With Fedora releases, I've been alternating between KDE and GNOME ever since Fedora 14, but I've enjoyed the KDE spin of Fedora 17 so much that I'm thinking of staying with KDE for F18.

Of the distros installed here, Sabayon 10 has the most up-to-date KDE version -- at KDE 4.9.4 as of this weekend. I like the looks of KDE in Sabayon better than in any other distro I've ever used. They do a good job with the DE, in my opinion.

Overall, it's been a very good year for KDE, for KDE users, and I think, for Linux in general.

on to 4.9.4

The latest updates in Sabayon Linux bring KDE up to version 4.9.4.

Interesting ride here so far with Sabayon. Definitely a fast-moving "rolling release" distro. I've been running it for six months now, always wondering if something brought in with the weekly updates will break the system, but everything's been fine so far. Excellent and fascinating distro.

From back in April, 2012: Interview With Fabio Erculiani Of Sabayon Linux. That's a good interview to read for anyone interested in Sabayon. Erculiani can also be followed at Google+ and on Twitter. Also, check out Ixnay's blog, "On The Other Hand."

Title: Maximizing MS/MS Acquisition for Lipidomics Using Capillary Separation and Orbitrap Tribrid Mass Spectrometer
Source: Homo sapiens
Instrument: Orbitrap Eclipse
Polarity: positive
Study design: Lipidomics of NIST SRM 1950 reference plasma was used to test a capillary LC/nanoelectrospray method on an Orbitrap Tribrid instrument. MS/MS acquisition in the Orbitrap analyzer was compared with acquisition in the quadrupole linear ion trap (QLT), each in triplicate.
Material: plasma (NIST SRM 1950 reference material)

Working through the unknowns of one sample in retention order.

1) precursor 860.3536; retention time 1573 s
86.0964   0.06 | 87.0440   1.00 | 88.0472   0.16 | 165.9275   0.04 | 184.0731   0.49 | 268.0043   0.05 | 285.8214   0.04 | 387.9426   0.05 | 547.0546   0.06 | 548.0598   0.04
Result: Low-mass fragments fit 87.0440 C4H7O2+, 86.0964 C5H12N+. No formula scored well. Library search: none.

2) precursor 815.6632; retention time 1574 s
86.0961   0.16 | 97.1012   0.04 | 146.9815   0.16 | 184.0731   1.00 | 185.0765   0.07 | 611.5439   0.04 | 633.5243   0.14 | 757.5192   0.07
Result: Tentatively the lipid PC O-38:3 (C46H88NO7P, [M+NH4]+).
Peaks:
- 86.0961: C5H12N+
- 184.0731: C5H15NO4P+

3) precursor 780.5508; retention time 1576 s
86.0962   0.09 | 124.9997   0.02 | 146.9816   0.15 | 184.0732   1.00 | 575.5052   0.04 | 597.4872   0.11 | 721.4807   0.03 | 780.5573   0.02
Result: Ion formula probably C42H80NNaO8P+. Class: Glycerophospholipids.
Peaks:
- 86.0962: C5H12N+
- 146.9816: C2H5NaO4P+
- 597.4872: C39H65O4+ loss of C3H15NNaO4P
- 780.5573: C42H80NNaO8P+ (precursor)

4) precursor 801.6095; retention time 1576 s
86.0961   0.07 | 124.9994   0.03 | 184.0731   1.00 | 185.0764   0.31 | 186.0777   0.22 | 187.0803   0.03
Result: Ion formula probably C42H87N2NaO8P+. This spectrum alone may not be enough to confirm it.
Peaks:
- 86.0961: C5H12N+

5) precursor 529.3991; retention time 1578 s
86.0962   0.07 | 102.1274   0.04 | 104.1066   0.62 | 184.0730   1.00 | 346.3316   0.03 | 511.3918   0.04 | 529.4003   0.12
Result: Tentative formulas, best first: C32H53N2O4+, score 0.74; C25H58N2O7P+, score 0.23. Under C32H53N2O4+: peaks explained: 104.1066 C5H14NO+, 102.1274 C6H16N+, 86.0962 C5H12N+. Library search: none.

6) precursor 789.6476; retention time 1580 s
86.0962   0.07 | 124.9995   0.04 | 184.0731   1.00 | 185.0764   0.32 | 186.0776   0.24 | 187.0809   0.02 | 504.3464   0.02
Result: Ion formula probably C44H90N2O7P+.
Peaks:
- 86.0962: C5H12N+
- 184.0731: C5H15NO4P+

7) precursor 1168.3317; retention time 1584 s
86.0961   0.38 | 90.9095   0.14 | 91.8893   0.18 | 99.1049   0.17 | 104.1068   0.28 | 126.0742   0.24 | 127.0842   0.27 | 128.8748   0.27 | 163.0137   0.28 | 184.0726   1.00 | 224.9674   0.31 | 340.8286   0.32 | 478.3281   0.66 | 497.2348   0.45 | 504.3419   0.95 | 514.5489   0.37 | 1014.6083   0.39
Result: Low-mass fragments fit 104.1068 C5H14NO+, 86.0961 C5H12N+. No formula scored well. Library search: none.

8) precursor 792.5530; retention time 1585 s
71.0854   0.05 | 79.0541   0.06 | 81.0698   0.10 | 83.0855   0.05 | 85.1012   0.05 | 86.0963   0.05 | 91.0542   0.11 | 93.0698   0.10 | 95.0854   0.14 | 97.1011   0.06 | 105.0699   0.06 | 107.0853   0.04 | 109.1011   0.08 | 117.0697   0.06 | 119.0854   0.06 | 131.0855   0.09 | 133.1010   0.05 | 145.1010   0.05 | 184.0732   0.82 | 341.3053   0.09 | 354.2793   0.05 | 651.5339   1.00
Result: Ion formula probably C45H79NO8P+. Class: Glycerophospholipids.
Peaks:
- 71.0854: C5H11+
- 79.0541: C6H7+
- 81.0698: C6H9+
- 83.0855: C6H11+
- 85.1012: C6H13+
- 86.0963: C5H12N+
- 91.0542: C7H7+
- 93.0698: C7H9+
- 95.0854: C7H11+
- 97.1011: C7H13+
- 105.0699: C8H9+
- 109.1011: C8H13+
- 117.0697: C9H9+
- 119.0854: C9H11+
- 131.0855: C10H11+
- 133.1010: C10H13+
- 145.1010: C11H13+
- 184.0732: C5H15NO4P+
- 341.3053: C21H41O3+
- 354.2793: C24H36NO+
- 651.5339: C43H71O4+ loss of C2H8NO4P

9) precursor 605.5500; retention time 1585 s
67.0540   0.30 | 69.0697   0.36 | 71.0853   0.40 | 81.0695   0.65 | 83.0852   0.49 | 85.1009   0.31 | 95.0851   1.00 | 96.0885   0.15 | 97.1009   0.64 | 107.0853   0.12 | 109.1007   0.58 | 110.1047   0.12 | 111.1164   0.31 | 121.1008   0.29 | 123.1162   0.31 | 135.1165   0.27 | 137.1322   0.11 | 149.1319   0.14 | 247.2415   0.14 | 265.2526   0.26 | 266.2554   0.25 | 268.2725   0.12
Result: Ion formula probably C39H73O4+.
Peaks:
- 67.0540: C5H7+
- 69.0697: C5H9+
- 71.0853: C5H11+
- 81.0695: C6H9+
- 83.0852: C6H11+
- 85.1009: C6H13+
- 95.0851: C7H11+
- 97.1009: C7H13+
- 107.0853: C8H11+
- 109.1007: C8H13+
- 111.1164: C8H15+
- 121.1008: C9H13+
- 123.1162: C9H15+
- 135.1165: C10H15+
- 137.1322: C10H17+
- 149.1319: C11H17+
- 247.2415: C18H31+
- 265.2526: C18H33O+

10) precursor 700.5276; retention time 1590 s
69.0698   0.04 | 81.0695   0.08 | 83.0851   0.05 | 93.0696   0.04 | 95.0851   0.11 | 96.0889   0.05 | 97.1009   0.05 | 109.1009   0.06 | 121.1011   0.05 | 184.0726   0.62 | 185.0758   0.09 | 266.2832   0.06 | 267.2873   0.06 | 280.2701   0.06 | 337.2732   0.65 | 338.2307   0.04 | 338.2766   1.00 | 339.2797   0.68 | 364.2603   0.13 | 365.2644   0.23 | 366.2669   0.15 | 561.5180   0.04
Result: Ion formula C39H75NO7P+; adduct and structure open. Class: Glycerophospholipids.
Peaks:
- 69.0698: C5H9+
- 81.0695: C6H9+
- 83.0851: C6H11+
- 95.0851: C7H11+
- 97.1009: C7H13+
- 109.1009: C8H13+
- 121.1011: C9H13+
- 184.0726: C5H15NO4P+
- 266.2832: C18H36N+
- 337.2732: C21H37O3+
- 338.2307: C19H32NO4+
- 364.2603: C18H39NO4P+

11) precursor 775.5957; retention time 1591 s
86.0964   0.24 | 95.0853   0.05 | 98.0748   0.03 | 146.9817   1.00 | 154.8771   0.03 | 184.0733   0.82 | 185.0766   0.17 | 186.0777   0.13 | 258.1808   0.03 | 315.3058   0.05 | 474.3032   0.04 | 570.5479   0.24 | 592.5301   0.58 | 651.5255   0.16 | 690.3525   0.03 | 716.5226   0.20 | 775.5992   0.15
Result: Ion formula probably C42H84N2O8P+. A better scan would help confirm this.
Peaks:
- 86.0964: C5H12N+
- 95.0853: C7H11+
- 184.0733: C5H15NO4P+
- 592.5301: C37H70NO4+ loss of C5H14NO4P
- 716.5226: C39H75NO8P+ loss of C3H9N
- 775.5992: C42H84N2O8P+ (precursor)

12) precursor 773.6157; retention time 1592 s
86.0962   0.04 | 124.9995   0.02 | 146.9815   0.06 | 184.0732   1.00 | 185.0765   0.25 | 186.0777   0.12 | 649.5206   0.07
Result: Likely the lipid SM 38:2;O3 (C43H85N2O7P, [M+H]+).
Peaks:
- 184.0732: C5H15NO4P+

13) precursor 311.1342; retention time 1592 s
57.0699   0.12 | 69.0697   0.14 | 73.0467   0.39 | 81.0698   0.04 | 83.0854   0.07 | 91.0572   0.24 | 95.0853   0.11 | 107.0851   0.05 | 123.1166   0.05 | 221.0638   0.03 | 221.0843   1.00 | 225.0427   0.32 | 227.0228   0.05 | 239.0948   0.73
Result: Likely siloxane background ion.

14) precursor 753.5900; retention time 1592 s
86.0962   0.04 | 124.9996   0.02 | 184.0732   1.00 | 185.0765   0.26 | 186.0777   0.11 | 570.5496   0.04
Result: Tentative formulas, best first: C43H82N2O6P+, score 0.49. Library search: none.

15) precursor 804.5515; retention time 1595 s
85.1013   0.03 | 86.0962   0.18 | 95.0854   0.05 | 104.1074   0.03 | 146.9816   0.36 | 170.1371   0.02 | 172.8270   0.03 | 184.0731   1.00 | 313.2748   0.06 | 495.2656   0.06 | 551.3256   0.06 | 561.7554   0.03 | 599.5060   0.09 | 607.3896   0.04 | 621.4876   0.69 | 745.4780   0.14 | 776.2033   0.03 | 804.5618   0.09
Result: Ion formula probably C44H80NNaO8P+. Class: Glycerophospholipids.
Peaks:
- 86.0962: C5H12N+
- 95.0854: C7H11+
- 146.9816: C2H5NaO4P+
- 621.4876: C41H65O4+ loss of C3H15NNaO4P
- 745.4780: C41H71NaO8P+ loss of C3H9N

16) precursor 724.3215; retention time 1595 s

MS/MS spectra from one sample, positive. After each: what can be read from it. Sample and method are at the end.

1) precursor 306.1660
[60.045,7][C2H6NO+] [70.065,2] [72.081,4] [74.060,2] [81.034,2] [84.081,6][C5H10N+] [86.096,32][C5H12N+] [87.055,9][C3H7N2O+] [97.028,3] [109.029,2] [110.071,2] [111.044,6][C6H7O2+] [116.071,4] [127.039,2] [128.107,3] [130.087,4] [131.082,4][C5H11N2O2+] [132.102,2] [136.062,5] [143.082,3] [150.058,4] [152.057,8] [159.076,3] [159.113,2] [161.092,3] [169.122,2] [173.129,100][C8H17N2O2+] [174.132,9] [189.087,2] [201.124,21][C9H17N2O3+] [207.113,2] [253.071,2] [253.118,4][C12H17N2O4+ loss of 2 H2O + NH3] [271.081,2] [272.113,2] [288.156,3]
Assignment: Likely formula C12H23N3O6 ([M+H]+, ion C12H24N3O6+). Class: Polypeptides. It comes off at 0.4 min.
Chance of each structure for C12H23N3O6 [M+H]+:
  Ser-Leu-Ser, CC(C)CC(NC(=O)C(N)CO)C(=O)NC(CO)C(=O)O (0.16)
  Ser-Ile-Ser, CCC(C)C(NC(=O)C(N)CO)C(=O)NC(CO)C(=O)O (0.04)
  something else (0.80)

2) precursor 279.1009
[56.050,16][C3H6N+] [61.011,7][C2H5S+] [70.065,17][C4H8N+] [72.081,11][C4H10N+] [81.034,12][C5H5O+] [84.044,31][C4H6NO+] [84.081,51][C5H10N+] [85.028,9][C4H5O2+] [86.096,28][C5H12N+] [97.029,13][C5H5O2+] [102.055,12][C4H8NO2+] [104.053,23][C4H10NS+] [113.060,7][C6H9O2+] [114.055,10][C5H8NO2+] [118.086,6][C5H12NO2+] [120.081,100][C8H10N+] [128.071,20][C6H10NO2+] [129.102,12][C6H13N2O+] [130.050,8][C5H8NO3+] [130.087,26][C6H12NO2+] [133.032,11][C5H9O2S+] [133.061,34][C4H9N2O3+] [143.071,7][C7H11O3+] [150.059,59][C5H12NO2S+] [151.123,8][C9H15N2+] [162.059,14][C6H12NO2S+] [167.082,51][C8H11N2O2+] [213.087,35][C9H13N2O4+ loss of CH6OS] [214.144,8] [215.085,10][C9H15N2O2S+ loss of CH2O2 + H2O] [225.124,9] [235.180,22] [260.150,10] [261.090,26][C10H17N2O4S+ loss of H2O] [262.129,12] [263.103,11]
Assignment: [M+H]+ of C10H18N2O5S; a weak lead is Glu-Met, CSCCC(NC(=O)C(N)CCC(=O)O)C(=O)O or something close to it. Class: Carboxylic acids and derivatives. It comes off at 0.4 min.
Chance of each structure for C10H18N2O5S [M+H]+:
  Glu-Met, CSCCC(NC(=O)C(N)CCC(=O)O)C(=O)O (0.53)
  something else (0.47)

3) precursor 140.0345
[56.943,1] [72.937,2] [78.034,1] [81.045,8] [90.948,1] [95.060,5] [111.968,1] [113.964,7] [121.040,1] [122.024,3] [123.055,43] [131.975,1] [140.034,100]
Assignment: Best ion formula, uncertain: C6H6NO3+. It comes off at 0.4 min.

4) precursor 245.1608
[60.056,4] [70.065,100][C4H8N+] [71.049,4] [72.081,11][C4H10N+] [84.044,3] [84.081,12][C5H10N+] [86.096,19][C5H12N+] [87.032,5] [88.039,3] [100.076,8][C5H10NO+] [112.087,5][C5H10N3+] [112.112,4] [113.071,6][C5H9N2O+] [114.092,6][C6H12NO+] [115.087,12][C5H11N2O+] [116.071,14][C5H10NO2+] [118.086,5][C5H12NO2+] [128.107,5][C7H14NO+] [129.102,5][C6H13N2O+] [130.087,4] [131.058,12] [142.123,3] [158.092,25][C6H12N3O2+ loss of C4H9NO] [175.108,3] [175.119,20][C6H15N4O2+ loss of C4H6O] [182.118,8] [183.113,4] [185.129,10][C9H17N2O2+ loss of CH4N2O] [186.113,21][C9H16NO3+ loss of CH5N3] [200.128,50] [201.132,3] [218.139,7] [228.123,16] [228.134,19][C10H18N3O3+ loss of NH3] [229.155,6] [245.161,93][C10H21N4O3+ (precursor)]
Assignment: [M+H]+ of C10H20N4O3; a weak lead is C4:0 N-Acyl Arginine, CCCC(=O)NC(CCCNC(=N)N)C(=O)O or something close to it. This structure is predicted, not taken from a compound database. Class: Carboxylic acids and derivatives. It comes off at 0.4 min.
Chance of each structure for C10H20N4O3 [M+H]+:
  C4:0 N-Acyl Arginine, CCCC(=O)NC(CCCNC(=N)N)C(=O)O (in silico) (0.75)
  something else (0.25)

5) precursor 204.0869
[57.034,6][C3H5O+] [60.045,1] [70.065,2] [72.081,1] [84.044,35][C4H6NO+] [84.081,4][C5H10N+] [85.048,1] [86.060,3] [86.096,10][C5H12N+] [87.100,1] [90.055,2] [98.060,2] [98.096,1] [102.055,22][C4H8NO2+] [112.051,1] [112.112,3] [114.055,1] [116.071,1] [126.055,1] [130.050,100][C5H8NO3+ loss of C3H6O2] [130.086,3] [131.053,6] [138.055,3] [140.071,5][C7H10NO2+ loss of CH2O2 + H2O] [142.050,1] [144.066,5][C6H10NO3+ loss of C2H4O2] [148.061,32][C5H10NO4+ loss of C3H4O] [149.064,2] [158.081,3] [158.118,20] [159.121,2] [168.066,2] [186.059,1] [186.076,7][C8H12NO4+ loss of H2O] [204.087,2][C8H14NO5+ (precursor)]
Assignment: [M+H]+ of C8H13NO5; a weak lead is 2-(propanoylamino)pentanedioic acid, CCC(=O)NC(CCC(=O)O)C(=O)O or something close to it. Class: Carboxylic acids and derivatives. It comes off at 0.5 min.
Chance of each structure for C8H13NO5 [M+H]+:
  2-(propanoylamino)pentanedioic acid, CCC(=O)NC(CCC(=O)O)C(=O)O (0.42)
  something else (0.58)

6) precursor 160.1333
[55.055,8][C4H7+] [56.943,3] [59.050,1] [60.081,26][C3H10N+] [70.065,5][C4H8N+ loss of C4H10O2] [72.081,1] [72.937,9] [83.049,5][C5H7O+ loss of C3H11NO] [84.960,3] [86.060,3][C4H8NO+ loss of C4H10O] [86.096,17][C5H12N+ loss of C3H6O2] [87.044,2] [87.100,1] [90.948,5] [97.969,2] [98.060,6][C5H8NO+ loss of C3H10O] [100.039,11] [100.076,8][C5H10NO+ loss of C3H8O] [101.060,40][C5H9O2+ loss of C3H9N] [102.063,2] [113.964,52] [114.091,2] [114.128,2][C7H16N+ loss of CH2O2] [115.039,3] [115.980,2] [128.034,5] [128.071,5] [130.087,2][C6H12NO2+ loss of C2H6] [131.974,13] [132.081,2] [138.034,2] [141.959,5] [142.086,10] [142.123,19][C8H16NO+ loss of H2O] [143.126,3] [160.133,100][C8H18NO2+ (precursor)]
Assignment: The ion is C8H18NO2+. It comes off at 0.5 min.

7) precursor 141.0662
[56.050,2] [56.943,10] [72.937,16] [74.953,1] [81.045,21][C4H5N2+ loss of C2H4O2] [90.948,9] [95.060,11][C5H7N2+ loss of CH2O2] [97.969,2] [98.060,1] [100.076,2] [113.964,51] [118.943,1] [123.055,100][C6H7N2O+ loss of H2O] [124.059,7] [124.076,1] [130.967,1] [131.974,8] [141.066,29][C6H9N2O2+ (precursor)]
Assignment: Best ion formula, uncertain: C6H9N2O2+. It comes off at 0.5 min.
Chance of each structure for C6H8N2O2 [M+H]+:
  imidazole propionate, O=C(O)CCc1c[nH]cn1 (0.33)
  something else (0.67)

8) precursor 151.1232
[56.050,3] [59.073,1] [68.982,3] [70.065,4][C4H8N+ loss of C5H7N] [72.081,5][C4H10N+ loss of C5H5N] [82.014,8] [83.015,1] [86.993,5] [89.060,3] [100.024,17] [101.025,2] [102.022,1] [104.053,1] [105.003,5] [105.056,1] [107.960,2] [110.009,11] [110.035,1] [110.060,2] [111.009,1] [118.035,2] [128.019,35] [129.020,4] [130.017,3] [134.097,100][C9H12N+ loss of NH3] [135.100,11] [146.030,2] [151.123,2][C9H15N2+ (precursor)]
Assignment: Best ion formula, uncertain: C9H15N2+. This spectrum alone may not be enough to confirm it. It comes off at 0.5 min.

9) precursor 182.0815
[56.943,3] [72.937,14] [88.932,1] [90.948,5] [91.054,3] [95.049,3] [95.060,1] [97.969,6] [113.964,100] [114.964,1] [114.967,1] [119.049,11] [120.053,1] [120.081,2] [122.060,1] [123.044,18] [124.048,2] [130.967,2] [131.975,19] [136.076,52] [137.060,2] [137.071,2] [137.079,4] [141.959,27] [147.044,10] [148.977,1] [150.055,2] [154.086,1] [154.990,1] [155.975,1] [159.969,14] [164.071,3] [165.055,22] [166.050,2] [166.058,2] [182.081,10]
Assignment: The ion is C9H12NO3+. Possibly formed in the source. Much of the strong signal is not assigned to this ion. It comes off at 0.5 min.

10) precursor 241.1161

Wednesday, December 26, 2012

freedom at the forums

I used to dislike the Debian forums for all of the Ubuntu hatred that gets spewed out there, and the foul language and so forth.

Well, I still don't care for that stuff, and I think it makes Debian look bad.

But I think the over-moderated Ubuntu forums are worse. Instead of forum administrators/moderators, they should call them "forum gods."

Freedom of speech at Linux forums has become a more important thing to me, I guess, than heavy moderation. I guess the Ubuntu forums have shown me just how oppressive over-moderation can be.

I understand that I have to go along with how things are done if I want to continue to participate at any particular distro's forums. I still visit Mint's and SalineOS's forums, and the Mepis forums, even though I don't currently use either of those distros (I no longer visit the PCLOS forums ever since I stopped using that distro). I'll keep participating at Ubuntu's, even though sometimes it's like walking on eggshells.